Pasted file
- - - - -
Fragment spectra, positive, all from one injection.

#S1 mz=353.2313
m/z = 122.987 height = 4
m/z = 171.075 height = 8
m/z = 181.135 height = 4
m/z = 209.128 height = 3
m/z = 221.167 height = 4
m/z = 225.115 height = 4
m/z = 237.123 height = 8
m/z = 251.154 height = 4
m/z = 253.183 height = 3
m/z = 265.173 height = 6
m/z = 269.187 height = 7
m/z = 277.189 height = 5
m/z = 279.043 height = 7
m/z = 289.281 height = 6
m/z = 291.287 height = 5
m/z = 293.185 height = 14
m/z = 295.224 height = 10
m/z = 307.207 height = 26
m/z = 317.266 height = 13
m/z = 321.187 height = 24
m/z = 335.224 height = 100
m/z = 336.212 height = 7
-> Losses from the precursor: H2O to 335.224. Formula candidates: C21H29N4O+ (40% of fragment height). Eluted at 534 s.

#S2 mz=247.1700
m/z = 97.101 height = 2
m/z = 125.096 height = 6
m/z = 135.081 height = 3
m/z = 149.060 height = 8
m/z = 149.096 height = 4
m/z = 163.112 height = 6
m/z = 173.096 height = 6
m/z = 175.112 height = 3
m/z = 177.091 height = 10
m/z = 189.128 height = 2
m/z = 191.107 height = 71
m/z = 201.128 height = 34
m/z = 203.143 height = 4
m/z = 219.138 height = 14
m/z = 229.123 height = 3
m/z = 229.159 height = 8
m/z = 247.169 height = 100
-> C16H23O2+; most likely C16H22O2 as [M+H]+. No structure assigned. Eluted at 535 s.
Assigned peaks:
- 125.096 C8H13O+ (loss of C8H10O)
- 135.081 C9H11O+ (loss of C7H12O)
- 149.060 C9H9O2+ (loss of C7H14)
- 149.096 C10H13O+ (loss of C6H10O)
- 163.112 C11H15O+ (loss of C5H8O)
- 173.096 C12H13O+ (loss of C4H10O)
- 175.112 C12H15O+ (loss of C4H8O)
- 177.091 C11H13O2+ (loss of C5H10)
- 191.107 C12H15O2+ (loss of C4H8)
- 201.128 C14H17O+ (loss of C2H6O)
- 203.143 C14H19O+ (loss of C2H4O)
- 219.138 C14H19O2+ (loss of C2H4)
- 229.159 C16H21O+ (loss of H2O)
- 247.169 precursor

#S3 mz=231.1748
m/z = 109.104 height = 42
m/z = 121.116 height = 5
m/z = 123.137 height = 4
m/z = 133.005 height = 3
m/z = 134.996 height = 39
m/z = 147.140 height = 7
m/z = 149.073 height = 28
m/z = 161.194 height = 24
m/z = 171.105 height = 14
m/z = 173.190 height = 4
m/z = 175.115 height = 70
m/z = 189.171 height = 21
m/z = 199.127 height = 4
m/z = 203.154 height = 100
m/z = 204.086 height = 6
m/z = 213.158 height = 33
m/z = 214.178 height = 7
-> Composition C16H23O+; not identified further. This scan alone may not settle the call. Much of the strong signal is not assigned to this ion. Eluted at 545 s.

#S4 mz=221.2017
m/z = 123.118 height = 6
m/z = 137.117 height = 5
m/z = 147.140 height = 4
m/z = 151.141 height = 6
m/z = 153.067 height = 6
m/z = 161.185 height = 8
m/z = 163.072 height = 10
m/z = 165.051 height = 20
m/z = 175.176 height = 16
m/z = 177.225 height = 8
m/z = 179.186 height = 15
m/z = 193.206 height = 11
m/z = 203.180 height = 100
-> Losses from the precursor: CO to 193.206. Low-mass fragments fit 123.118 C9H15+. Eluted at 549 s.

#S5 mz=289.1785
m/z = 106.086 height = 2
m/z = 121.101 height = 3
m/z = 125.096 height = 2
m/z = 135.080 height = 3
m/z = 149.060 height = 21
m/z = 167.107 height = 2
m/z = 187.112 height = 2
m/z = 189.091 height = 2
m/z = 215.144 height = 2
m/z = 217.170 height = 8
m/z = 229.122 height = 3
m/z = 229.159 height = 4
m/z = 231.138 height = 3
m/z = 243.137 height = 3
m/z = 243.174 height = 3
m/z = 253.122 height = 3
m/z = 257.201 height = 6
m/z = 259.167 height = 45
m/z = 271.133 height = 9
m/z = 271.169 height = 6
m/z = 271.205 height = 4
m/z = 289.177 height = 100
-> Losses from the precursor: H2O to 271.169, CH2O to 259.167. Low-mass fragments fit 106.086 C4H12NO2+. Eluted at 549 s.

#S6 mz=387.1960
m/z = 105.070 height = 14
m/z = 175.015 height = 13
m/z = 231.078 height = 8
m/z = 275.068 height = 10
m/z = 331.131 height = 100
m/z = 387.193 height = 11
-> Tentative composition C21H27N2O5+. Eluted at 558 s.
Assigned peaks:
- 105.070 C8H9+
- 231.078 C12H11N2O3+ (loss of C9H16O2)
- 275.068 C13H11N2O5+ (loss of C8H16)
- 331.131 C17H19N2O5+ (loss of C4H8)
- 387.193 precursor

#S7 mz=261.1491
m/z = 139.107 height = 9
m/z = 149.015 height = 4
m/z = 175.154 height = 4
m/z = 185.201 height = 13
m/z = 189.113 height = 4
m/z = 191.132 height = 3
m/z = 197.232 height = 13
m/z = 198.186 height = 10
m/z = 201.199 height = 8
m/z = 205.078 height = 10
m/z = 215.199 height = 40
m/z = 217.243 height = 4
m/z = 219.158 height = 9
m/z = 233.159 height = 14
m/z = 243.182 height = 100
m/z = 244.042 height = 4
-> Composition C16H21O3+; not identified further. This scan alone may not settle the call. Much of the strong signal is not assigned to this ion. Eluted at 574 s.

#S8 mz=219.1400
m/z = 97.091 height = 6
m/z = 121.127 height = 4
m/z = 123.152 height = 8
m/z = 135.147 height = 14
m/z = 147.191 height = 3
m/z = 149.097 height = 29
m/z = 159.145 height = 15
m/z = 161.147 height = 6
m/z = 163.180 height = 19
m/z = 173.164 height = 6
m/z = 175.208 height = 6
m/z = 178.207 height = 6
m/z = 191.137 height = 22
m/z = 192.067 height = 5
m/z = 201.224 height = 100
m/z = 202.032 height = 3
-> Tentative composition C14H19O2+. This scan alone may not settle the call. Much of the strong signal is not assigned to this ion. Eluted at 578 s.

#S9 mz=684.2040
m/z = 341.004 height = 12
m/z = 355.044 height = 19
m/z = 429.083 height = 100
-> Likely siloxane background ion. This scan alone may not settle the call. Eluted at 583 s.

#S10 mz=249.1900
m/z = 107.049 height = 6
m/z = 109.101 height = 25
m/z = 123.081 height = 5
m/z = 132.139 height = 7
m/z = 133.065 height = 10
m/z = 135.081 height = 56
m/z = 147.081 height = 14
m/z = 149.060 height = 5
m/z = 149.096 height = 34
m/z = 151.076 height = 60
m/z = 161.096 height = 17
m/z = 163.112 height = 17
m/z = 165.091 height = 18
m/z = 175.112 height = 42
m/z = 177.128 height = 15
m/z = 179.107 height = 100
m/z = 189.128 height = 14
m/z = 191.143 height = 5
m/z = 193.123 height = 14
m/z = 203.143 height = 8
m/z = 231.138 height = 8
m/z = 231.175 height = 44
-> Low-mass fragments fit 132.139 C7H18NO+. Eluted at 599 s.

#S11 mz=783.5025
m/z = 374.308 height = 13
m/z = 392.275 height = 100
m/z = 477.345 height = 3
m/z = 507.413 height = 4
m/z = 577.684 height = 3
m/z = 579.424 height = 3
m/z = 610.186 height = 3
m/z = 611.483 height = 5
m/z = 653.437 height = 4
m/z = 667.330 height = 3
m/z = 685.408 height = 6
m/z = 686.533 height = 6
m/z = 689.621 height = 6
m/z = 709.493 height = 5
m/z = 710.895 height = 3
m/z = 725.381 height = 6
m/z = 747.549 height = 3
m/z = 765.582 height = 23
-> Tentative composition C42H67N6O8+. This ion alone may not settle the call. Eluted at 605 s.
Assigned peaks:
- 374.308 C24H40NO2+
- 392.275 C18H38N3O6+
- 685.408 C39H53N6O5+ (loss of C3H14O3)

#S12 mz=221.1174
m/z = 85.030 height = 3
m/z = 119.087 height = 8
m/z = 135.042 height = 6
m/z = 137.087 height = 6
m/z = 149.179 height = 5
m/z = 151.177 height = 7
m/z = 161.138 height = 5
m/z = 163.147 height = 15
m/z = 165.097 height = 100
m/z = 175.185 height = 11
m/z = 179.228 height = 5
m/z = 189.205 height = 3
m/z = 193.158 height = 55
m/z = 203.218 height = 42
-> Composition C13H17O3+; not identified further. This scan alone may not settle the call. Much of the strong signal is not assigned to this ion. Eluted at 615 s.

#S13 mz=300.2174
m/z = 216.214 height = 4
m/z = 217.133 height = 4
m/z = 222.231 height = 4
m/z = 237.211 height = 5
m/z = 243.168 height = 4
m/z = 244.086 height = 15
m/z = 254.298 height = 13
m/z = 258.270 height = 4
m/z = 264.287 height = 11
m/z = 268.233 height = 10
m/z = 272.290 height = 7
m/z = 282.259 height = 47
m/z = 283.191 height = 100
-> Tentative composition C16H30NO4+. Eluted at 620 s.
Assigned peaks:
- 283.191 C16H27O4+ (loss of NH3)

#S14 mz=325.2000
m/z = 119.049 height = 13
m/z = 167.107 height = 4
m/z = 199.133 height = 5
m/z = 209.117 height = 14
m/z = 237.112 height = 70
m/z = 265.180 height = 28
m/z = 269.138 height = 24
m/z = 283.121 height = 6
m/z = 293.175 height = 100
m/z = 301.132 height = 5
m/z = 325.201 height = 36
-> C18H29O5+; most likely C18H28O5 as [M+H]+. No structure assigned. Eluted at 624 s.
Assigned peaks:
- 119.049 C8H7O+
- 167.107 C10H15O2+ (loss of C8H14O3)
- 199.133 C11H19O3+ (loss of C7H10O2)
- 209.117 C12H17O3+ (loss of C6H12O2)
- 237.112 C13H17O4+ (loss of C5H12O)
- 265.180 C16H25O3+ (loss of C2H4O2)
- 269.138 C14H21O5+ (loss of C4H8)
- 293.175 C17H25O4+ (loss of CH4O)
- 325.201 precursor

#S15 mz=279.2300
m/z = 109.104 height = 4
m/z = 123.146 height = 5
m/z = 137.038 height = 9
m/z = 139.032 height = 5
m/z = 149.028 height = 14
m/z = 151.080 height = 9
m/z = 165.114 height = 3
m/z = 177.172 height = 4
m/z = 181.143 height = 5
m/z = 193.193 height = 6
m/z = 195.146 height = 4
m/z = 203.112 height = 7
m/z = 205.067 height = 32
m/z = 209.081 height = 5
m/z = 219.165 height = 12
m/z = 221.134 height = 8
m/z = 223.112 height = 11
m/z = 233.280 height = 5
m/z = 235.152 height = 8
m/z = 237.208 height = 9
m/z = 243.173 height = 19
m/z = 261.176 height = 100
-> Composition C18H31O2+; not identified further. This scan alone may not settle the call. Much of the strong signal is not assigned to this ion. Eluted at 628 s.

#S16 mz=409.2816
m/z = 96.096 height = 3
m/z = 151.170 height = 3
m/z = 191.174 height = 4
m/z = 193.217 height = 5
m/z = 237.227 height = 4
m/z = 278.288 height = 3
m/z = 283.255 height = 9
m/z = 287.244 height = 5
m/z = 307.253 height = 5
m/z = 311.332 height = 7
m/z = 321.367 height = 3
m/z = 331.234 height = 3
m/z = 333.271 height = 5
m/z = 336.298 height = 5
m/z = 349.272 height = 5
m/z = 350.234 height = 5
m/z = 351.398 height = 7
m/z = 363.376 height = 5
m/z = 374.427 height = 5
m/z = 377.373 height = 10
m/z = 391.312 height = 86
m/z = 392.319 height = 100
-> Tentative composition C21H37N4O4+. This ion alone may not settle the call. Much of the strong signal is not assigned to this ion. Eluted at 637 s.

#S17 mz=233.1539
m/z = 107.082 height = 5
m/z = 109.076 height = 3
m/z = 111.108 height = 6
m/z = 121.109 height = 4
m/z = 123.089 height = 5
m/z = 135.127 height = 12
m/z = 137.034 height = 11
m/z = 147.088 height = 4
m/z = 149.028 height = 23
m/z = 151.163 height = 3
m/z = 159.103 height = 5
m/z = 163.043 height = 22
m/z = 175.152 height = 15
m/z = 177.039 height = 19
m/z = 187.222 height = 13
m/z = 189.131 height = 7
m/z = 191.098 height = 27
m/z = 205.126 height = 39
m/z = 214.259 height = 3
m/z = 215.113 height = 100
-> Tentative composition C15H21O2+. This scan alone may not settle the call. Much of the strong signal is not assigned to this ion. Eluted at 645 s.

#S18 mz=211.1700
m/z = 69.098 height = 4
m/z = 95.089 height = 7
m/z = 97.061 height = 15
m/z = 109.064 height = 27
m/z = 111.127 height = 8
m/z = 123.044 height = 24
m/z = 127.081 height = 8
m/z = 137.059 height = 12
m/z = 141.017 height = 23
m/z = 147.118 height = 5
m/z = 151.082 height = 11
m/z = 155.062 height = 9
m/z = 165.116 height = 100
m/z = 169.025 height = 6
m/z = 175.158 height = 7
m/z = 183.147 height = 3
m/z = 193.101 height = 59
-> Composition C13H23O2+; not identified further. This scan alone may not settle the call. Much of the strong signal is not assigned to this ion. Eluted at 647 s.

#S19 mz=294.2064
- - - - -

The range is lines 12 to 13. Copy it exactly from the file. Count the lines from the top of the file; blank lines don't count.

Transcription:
m/z = 265.173 height = 6
m/z = 269.187 height = 7